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Planting hope for the future: Kenya's Green Belt Movement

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Planting hope for the future: the Green Belt Movement in Kenya creates  champions for environmental conservation, good governance and peace

The planting of trees is the planting of ideas. By starting with the simple act of planting a tree, we give hope to ourselves and to future generations. – Nobel Peace Prize Laureate Wangari Maathai

The Green Belt Movement is a women’s civil society organization based in Kenya that advocates for human rights and supports good governance and peaceful democratic change through environmental protection. Its mission is to empower communities worldwide to protect the environment and to promote good governance and cultures of peace.

The Green Belt Movement (GBM) was started in 1977 by Dr. Wangari Maathai, the first African woman and first environmentalist to receive the Nobel Peace Prize (in 2004). GBM Kenya has led a nationwide campaign to conserve local biodiversity, enhance natural beauty and prevent soil erosion. Experts say a forest cover of 10% is required for a country to sustain life naturally; Kenya's forest cover is less than 2%. The campaign promotes planting indigenous trees in forest catchment areas, private farms and public spaces to preserve local biological diversity.

In Phase 1 (1977-1997), GBM Kenya focused on planting trees on farms with women’s groups as the main implementing agency. Each group had a nursery on which it raised tree seedlings which were distributed free of charge to farmers in nearby communities. Group members followed-up to make sure the farmers took care of the trees. The women received 1 shilling for each exotic tree they distributed and 2 shillings for indigenous/fruit trees as a token of appreciation for their work. By 1997, over 20 million trees had been planted and survived, both conserving the environment and improving livelihoods. The trees provided income, food, improved food productivity, building materials, fencing materials, and many other benefits.

This second phase, planting indigenous trees on public lands, follows the same ten-step procedure but the focus changed from private to public lands and this led increased monitoring and protests about abuse of public lands. GBM Kenya is expanding its tree planting work to include the planting of indigenous trees in forest catchment areas and riparian reserves to preserve local biological diversity. In one area, a water-harvesting project has been initiated to support conservation and food security activities, with sand dams being built to capture water during rainy seasons.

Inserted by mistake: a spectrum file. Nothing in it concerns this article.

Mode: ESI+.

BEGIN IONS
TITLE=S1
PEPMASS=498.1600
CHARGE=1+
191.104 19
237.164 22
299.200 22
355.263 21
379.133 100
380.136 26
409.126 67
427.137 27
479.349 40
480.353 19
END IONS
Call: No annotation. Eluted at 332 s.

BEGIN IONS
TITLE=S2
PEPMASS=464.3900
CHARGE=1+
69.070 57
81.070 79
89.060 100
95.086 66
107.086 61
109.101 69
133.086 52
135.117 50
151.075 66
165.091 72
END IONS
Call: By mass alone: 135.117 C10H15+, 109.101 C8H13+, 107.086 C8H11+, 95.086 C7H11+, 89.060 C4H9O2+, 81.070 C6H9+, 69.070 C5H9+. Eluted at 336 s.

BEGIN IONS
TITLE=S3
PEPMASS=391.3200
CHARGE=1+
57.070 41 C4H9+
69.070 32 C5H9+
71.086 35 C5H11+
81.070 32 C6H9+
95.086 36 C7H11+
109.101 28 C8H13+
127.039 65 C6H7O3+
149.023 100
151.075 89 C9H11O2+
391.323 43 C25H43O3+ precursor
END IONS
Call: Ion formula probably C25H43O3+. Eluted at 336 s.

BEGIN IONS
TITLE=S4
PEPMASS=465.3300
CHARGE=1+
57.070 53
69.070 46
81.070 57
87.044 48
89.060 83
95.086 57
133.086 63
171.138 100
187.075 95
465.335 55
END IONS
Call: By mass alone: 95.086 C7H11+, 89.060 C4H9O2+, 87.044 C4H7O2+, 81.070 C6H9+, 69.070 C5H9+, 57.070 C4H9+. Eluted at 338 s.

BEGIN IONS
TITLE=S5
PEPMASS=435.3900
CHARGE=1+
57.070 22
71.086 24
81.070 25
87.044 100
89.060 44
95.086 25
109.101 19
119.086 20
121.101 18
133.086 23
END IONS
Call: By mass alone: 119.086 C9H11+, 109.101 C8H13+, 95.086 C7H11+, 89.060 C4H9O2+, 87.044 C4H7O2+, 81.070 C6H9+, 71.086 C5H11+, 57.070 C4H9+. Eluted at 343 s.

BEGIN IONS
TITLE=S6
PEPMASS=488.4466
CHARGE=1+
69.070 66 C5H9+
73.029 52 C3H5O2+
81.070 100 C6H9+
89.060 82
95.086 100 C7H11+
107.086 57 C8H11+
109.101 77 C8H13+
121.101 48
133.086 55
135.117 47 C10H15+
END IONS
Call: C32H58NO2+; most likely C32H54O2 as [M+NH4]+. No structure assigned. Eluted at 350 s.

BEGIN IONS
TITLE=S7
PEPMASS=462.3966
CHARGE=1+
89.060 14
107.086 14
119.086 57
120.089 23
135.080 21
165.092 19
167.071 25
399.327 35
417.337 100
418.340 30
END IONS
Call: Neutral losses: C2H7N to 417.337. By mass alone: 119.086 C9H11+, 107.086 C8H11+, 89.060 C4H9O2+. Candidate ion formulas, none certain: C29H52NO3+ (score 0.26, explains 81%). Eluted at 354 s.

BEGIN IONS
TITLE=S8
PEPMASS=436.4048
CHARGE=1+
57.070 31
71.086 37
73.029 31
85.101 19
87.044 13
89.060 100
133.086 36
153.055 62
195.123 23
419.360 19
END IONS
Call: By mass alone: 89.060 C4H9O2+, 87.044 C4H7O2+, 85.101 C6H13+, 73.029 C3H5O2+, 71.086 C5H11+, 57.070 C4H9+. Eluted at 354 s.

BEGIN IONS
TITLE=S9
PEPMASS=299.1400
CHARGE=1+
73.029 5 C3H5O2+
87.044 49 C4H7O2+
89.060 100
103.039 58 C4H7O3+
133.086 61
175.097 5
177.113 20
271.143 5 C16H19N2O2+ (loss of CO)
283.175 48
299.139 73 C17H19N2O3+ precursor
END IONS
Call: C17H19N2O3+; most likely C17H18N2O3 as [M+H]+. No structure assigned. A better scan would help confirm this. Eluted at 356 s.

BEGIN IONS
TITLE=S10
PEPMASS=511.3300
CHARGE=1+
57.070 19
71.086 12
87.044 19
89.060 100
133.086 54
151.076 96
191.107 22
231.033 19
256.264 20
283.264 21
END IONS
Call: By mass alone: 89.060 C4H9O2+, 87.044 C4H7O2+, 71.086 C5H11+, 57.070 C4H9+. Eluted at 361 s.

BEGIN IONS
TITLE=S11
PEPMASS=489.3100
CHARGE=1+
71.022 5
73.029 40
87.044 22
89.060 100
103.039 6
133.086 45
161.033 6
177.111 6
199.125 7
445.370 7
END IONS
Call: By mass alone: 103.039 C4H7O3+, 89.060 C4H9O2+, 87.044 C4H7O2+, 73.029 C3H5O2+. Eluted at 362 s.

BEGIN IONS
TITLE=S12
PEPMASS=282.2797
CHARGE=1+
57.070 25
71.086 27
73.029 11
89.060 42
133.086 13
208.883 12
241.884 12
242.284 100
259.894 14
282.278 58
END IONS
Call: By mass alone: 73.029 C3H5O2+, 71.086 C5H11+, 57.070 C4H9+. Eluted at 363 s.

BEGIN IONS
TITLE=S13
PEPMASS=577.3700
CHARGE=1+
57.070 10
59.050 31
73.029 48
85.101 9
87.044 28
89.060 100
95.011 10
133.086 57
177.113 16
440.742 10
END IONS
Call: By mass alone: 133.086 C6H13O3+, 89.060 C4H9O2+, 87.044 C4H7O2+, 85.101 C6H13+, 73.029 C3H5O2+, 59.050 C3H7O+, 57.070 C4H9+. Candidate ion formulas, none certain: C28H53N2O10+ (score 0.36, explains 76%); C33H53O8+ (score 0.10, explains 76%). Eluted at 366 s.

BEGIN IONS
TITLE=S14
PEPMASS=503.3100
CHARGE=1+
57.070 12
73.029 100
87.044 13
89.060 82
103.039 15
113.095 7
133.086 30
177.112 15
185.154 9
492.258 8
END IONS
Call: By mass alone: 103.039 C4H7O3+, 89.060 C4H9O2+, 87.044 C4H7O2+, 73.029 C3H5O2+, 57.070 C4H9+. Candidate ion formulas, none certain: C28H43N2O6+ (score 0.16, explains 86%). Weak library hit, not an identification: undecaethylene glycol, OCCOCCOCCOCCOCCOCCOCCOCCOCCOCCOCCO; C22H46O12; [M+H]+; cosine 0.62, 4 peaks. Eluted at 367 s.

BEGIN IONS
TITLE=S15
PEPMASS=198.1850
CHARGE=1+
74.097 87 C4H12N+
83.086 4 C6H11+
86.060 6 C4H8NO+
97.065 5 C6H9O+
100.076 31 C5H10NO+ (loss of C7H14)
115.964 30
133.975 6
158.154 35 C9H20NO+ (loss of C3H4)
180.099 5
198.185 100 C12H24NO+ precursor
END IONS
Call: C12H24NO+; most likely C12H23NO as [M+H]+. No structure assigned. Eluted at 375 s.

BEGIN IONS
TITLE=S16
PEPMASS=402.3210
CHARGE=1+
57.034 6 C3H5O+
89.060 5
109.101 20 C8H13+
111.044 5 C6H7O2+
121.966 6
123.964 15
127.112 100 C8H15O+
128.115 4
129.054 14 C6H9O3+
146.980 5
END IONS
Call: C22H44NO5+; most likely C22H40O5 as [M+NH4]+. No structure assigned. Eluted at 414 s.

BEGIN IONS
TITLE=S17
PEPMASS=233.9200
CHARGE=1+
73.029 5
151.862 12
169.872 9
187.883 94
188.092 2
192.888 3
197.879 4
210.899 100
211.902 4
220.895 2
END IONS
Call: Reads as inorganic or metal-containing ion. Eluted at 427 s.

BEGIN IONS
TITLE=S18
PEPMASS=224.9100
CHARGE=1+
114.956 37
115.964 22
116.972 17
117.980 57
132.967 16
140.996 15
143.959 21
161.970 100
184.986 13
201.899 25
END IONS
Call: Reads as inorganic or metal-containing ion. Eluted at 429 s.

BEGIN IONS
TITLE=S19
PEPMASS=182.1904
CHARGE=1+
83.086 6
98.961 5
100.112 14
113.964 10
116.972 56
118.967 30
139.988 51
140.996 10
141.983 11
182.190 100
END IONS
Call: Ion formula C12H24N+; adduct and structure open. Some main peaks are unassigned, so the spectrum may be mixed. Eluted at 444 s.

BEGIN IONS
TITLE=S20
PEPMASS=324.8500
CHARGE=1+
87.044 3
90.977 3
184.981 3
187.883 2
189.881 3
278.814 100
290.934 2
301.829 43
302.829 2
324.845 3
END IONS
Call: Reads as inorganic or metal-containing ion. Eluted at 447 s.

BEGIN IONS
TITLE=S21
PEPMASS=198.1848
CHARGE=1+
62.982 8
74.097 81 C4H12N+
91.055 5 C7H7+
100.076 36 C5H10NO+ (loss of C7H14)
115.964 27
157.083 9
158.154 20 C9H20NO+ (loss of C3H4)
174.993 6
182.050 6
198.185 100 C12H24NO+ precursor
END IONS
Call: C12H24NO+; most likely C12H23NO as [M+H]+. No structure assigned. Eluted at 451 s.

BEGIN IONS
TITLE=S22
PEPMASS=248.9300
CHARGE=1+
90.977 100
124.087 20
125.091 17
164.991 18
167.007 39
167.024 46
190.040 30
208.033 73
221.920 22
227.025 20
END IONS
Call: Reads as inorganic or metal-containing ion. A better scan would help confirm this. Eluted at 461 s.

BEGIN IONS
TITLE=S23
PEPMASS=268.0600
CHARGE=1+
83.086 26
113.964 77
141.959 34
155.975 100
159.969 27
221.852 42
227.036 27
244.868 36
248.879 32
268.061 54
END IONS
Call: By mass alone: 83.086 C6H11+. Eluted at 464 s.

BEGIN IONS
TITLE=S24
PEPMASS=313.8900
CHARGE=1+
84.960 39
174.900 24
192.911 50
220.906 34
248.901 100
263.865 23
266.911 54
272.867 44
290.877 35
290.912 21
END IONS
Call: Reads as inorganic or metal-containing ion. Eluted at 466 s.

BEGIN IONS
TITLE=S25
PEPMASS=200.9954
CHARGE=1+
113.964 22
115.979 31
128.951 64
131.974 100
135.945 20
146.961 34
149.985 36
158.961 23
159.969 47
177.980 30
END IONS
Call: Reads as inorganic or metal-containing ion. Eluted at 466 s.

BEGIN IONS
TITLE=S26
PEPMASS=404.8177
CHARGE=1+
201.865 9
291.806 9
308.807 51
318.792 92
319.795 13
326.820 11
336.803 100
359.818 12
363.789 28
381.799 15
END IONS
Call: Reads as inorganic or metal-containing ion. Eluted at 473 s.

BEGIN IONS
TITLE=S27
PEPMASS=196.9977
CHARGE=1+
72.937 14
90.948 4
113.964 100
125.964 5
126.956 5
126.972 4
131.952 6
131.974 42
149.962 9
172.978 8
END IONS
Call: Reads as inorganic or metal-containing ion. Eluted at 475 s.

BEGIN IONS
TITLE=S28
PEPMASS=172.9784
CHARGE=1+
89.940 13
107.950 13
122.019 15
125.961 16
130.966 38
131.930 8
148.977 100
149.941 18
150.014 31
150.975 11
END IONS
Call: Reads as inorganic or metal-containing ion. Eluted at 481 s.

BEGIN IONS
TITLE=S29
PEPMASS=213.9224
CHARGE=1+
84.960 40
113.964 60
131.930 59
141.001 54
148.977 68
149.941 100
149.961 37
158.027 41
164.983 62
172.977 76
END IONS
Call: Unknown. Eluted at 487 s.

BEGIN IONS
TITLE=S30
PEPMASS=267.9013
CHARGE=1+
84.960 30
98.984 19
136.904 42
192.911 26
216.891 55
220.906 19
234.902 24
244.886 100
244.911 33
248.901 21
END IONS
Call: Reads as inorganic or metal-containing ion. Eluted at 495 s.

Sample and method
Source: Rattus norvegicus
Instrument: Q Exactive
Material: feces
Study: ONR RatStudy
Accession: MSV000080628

What began as a grassroots tree planting program to address the challenges of deforestation, soil erosion and lack of water is now a vehicle for empowering women. The act of planting a tree is helping African women become powerful champions for sustainable management of scarce resources such as water, equitable economic development, good political governance, and ultimately, for peace.

Today, more than 40 million trees have been planted across Africa. The result: soil erosion has been reduced in critical watersheds, thousands of acres of biodiversity-rich indigenous forest have been restored and protected, and hundreds of thousands of women and their families are standing up for their rights and those of their communities and so are living healthier, more productive lives. The goal in the next decade is to plant one billion trees worldwide.

The Green Belt Movement has two divisions: GBM Kenya and GBM International. GBM Kenya focuses on environmental conservation/tree planting; civic and environmental education; advocacy and networking; pan African training workshops; Green Belt Safaris; and Women for Change (capacity building). GBM International is a non-profit umbrella organization for GBM Kenya and has four goals: to strengthen and expand the GBM in Kenya, to share its program with other countries in Africa and beyond, to empower Africans, especially women and girls, and nurture their leadership and entrepreneurial skills; and advocate internationally for the environment, good governance, equity, and cultures of peace.

This story was prepared from materials on the official website of the Green Belt Movement Kenya. Dr. Maathai, GBM Kenya’s founder, served as one of four honorary spokespersons for the UN’s International Year of Deserts and Desertification in 2006.


For other stories about tree-planting activities, see:

Replanting olive trees in Palestine symbolizes hope for a peaceful future

Re-establishing forest ecosystem in Uganda fights climate change

People around world meet challenge to plant a billion trees in one year

More than 100,000 Tanzanian homes built with bricks fired by agricultural waste

Tanzanian botanist honoured for reforestation efforts

Cooperation helps nomads fight desertification in Mauritania

Click a day plants 16 million trees in Brazil’s Atlantic coastal forest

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